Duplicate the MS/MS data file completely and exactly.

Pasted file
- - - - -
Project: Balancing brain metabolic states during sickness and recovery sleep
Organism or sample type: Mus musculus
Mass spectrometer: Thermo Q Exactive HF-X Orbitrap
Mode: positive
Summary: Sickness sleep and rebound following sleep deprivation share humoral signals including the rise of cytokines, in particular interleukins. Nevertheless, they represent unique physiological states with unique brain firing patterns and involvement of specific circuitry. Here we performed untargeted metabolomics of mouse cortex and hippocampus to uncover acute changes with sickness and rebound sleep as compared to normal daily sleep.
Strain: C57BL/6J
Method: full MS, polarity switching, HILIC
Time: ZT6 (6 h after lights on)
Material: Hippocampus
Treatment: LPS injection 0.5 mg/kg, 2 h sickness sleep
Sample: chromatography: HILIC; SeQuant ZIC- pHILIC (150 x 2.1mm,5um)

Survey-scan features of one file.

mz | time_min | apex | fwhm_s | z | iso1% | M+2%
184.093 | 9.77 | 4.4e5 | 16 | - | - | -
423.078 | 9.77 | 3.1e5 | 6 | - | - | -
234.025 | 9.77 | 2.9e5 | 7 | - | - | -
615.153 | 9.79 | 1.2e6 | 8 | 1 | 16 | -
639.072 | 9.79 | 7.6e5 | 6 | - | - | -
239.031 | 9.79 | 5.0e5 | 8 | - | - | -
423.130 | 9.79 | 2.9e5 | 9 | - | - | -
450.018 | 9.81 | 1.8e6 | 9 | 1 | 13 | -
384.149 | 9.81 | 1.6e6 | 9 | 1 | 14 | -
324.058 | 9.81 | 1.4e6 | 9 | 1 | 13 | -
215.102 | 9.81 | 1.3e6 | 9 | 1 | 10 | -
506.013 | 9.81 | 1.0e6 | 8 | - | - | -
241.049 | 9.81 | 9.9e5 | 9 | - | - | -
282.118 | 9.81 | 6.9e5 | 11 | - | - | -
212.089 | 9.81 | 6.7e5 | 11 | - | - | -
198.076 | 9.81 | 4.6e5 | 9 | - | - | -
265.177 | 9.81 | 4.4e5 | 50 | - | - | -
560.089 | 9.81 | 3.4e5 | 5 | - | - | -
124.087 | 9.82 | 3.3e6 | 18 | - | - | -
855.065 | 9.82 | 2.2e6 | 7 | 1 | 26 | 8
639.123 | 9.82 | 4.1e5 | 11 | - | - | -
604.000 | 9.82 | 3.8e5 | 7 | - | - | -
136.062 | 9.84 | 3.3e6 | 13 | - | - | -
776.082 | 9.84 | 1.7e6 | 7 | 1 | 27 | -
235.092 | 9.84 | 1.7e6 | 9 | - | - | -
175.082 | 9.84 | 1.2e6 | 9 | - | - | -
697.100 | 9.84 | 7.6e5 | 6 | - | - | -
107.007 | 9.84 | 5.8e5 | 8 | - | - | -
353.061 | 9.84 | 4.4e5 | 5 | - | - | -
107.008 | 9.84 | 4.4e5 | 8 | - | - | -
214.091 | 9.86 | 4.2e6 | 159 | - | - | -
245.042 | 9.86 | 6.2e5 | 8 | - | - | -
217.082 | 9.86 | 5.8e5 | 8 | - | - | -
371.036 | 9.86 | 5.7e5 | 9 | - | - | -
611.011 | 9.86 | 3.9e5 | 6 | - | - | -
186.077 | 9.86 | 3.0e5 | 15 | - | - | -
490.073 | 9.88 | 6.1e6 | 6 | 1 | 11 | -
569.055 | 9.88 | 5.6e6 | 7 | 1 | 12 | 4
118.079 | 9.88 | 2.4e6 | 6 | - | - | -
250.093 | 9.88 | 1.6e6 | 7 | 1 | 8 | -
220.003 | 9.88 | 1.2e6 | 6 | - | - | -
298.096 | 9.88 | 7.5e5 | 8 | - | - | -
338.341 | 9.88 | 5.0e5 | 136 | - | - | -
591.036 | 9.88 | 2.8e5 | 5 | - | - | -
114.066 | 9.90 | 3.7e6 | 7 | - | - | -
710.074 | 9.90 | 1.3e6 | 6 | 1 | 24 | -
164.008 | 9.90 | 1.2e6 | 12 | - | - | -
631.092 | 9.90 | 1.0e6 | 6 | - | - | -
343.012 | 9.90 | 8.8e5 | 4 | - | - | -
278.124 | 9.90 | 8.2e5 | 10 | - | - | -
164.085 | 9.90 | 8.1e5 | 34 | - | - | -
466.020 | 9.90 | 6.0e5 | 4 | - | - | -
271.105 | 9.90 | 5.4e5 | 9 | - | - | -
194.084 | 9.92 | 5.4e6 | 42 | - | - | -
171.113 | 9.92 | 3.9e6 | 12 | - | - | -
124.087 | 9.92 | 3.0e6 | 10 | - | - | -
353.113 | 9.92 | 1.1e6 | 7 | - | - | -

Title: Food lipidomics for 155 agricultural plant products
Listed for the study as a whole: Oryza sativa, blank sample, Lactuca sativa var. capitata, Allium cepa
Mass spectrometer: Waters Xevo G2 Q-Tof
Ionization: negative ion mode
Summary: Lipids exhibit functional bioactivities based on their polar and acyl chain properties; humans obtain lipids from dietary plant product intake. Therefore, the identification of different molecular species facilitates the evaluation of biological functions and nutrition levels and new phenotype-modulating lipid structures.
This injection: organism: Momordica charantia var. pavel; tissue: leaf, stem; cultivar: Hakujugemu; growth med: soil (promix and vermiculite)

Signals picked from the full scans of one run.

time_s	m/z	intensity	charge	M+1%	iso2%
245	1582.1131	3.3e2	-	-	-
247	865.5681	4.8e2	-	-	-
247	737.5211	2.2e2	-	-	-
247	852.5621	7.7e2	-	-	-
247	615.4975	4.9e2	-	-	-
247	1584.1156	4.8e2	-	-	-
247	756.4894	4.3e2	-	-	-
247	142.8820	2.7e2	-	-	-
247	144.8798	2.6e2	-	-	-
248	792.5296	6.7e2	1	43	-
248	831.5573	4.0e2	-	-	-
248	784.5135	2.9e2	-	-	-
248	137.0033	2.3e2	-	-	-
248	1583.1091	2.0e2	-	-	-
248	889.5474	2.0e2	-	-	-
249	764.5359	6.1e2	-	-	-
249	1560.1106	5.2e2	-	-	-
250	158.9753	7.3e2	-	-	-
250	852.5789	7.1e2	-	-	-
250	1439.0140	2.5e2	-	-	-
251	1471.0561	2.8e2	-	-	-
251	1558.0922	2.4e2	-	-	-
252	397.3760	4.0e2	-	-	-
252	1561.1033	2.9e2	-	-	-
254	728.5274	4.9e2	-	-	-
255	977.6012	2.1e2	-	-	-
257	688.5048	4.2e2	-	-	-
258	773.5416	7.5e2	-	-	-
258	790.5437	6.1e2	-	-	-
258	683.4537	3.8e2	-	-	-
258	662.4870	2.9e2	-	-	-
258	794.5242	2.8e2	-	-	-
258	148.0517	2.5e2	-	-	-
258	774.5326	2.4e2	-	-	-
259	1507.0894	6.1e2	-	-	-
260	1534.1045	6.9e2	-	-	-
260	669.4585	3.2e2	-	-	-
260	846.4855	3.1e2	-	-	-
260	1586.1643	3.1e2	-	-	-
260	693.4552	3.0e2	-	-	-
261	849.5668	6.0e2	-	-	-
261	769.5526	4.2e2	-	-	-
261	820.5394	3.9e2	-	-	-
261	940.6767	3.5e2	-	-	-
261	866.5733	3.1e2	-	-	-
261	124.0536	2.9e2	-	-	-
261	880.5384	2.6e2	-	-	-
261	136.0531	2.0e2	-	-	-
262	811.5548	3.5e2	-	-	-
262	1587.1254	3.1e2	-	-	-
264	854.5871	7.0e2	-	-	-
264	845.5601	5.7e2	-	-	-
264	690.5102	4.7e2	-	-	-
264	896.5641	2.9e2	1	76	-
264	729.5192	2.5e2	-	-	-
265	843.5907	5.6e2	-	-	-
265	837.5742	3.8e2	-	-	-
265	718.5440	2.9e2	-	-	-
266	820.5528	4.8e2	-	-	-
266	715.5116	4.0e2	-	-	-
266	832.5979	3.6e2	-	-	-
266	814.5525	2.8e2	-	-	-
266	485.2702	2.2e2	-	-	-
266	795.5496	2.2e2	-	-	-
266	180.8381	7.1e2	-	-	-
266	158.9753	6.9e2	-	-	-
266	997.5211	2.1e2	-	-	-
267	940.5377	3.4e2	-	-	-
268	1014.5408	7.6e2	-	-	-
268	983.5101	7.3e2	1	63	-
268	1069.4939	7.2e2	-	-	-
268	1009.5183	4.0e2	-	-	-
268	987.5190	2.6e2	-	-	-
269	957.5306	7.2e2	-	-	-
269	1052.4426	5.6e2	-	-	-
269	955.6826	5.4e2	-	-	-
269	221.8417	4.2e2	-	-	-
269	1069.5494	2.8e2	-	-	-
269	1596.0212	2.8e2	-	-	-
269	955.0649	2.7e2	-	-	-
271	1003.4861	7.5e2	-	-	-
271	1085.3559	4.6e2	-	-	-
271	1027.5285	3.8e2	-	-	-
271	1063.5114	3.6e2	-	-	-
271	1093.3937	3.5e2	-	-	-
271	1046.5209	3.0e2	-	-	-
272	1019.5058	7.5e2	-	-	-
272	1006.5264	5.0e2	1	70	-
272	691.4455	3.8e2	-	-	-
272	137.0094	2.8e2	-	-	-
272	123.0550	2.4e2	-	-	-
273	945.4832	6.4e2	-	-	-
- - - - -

Project: Balancing brain metabolic states during sickness and recovery sleep
Organism or sample type: Mus musculus
Mass spectrometer: Thermo Q Exactive HF-X Orbitrap
Mode: positive
Summary: Sickness sleep and rebound following sleep deprivation share humoral signals including the rise of cytokines, in particular interleukins. Nevertheless, they represent unique physiological states with unique brain firing patterns and involvement of specific circuitry. Here we performed untargeted metabolomics of mouse cortex and hippocampus to uncover acute changes with sickness and rebound sleep as compared to normal daily sleep.
Strain: C57BL/6J
Method: full MS, polarity switching, HILIC
Time: ZT6 (6 h after lights on)
Material: Hippocampus
Treatment: LPS injection 0.5 mg/kg, 2 h sickness sleep
Sample: chromatography: HILIC; SeQuant ZIC- pHILIC (150 x 2.1mm,5um)

Survey-scan features of one file.

mz | time_min | apex | fwhm_s | z | iso1% | M+2%
184.093 | 9.77 | 4.4e5 | 16 | - | - | -
423.078 | 9.77 | 3.1e5 | 6 | - | - | -
234.025 | 9.77 | 2.9e5 | 7 | - | - | -
615.153 | 9.79 | 1.2e6 | 8 | 1 | 16 | -
639.072 | 9.79 | 7.6e5 | 6 | - | - | -
239.031 | 9.79 | 5.0e5 | 8 | - | - | -
423.130 | 9.79 | 2.9e5 | 9 | - | - | -
450.018 | 9.81 | 1.8e6 | 9 | 1 | 13 | -
384.149 | 9.81 | 1.6e6 | 9 | 1 | 14 | -
324.058 | 9.81 | 1.4e6 | 9 | 1 | 13 | -
215.102 | 9.81 | 1.3e6 | 9 | 1 | 10 | -
506.013 | 9.81 | 1.0e6 | 8 | - | - | -
241.049 | 9.81 | 9.9e5 | 9 | - | - | -
282.118 | 9.81 | 6.9e5 | 11 | - | - | -
212.089 | 9.81 | 6.7e5 | 11 | - | - | -
198.076 | 9.81 | 4.6e5 | 9 | - | - | -
265.177 | 9.81 | 4.4e5 | 50 | - | - | -
560.089 | 9.81 | 3.4e5 | 5 | - | - | -
124.087 | 9.82 | 3.3e6 | 18 | - | - | -
855.065 | 9.82 | 2.2e6 | 7 | 1 | 26 | 8
639.123 | 9.82 | 4.1e5 | 11 | - | - | -
604.000 | 9.82 | 3.8e5 | 7 | - | - | -
136.062 | 9.84 | 3.3e6 | 13 | - | - | -
776.082 | 9.84 | 1.7e6 | 7 | 1 | 27 | -
235.092 | 9.84 | 1.7e6 | 9 | - | - | -
175.082 | 9.84 | 1.2e6 | 9 | - | - | -
697.100 | 9.84 | 7.6e5 | 6 | - | - | -
107.007 | 9.84 | 5.8e5 | 8 | - | - | -
353.061 | 9.84 | 4.4e5 | 5 | - | - | -
107.008 | 9.84 | 4.4e5 | 8 | - | - | -
214.091 | 9.86 | 4.2e6 | 159 | - | - | -
245.042 | 9.86 | 6.2e5 | 8 | - | - | -
217.082 | 9.86 | 5.8e5 | 8 | - | - | -
371.036 | 9.86 | 5.7e5 | 9 | - | - | -
611.011 | 9.86 | 3.9e5 | 6 | - | - | -
186.077 | 9.86 | 3.0e5 | 15 | - | - | -
490.073 | 9.88 | 6.1e6 | 6 | 1 | 11 | -
569.055 | 9.88 | 5.6e6 | 7 | 1 | 12 | 4
118.079 | 9.88 | 2.4e6 | 6 | - | - | -
250.093 | 9.88 | 1.6e6 | 7 | 1 | 8 | -
220.003 | 9.88 | 1.2e6 | 6 | - | - | -
298.096 | 9.88 | 7.5e5 | 8 | - | - | -
338.341 | 9.88 | 5.0e5 | 136 | - | - | -
591.036 | 9.88 | 2.8e5 | 5 | - | - | -
114.066 | 9.90 | 3.7e6 | 7 | - | - | -
710.074 | 9.90 | 1.3e6 | 6 | 1 | 24 | -
164.008 | 9.90 | 1.2e6 | 12 | - | - | -
631.092 | 9.90 | 1.0e6 | 6 | - | - | -
343.012 | 9.90 | 8.8e5 | 4 | - | - | -
278.124 | 9.90 | 8.2e5 | 10 | - | - | -
164.085 | 9.90 | 8.1e5 | 34 | - | - | -
466.020 | 9.90 | 6.0e5 | 4 | - | - | -
271.105 | 9.90 | 5.4e5 | 9 | - | - | -
194.084 | 9.92 | 5.4e6 | 42 | - | - | -
171.113 | 9.92 | 3.9e6 | 12 | - | - | -
124.087 | 9.92 | 3.0e6 | 10 | - | - | -
353.113 | 9.92 | 1.1e6 | 7 | - | - | -

Title: Food lipidomics for 155 agricultural plant products
Listed for the study as a whole: Oryza sativa, blank sample, Lactuca sativa var. capitata, Allium cepa
Mass spectrometer: Waters Xevo G2 Q-Tof
Ionization: negative ion mode
Summary: Lipids exhibit functional bioactivities based on their polar and acyl chain properties; humans obtain lipids from dietary plant product intake. Therefore, the identification of different molecular species facilitates the evaluation of biological functions and nutrition levels and new phenotype-modulating lipid structures.
This injection: organism: Momordica charantia var. pavel; tissue: leaf, stem; cultivar: Hakujugemu; growth med: soil (promix and vermiculite)

Signals picked from the full scans of one run.

time_s	m/z	intensity	charge	M+1%	iso2%
245	1582.1131	3.3e2	-	-	-
247	865.5681	4.8e2	-	-	-
247	737.5211	2.2e2	-	-	-
247	852.5621	7.7e2	-	-	-
247	615.4975	4.9e2	-	-	-
247	1584.1156	4.8e2	-	-	-
247	756.4894	4.3e2	-	-	-
247	142.8820	2.7e2	-	-	-
247	144.8798	2.6e2	-	-	-
248	792.5296	6.7e2	1	43	-
248	831.5573	4.0e2	-	-	-
248	784.5135	2.9e2	-	-	-
248	137.0033	2.3e2	-	-	-
248	1583.1091	2.0e2	-	-	-
248	889.5474	2.0e2	-	-	-
249	764.5359	6.1e2	-	-	-
249	1560.1106	5.2e2	-	-	-
250	158.9753	7.3e2	-	-	-
250	852.5789	7.1e2	-	-	-
250	1439.0140	2.5e2	-	-	-
251	1471.0561	2.8e2	-	-	-
251	1558.0922	2.4e2	-	-	-
252	397.3760	4.0e2	-	-	-
252	1561.1033	2.9e2	-	-	-
254	728.5274	4.9e2	-	-	-
255	977.6012	2.1e2	-	-	-
257	688.5048	4.2e2	-	-	-
258	773.5416	7.5e2	-	-	-
258	790.5437	6.1e2	-	-	-
258	683.4537	3.8e2	-	-	-
258	662.4870	2.9e2	-	-	-
258	794.5242	2.8e2	-	-	-
258	148.0517	2.5e2	-	-	-
258	774.5326	2.4e2	-	-	-
259	1507.0894	6.1e2	-	-	-
260	1534.1045	6.9e2	-	-	-
260	669.4585	3.2e2	-	-	-
260	846.4855	3.1e2	-	-	-
260	1586.1643	3.1e2	-	-	-
260	693.4552	3.0e2	-	-	-
261	849.5668	6.0e2	-	-	-
261	769.5526	4.2e2	-	-	-
261	820.5394	3.9e2	-	-	-
261	940.6767	3.5e2	-	-	-
261	866.5733	3.1e2	-	-	-
261	124.0536	2.9e2	-	-	-
261	880.5384	2.6e2	-	-	-
261	136.0531	2.0e2	-	-	-
262	811.5548	3.5e2	-	-	-
262	1587.1254	3.1e2	-	-	-
264	854.5871	7.0e2	-	-	-
264	845.5601	5.7e2	-	-	-
264	690.5102	4.7e2	-	-	-
264	896.5641	2.9e2	1	76	-
264	729.5192	2.5e2	-	-	-
265	843.5907	5.6e2	-	-	-
265	837.5742	3.8e2	-	-	-
265	718.5440	2.9e2	-	-	-
266	820.5528	4.8e2	-	-	-
266	715.5116	4.0e2	-	-	-
266	832.5979	3.6e2	-	-	-
266	814.5525	2.8e2	-	-	-
266	485.2702	2.2e2	-	-	-
266	795.5496	2.2e2	-	-	-
266	180.8381	7.1e2	-	-	-
266	158.9753	6.9e2	-	-	-
266	997.5211	2.1e2	-	-	-
267	940.5377	3.4e2	-	-	-
268	1014.5408	7.6e2	-	-	-
268	983.5101	7.3e2	1	63	-
268	1069.4939	7.2e2	-	-	-
268	1009.5183	4.0e2	-	-	-
268	987.5190	2.6e2	-	-	-
269	957.5306	7.2e2	-	-	-
269	1052.4426	5.6e2	-	-	-
269	955.6826	5.4e2	-	-	-
269	221.8417	4.2e2	-	-	-
269	1069.5494	2.8e2	-	-	-
269	1596.0212	2.8e2	-	-	-
269	955.0649	2.7e2	-	-	-
271	1003.4861	7.5e2	-	-	-
271	1085.3559	4.6e2	-	-	-
271	1027.5285	3.8e2	-	-	-
271	1063.5114	3.6e2	-	-	-
271	1093.3937	3.5e2	-	-	-
271	1046.5209	3.0e2	-	-	-
272	1019.5058	7.5e2	-	-	-
272	1006.5264	5.0e2	1	70	-
272	691.4455	3.8e2	-	-	-
272	137.0094	2.8e2	-	-	-
272	123.0550	2.4e2	-	-	-
273	945.4832	6.4e2	-	-	-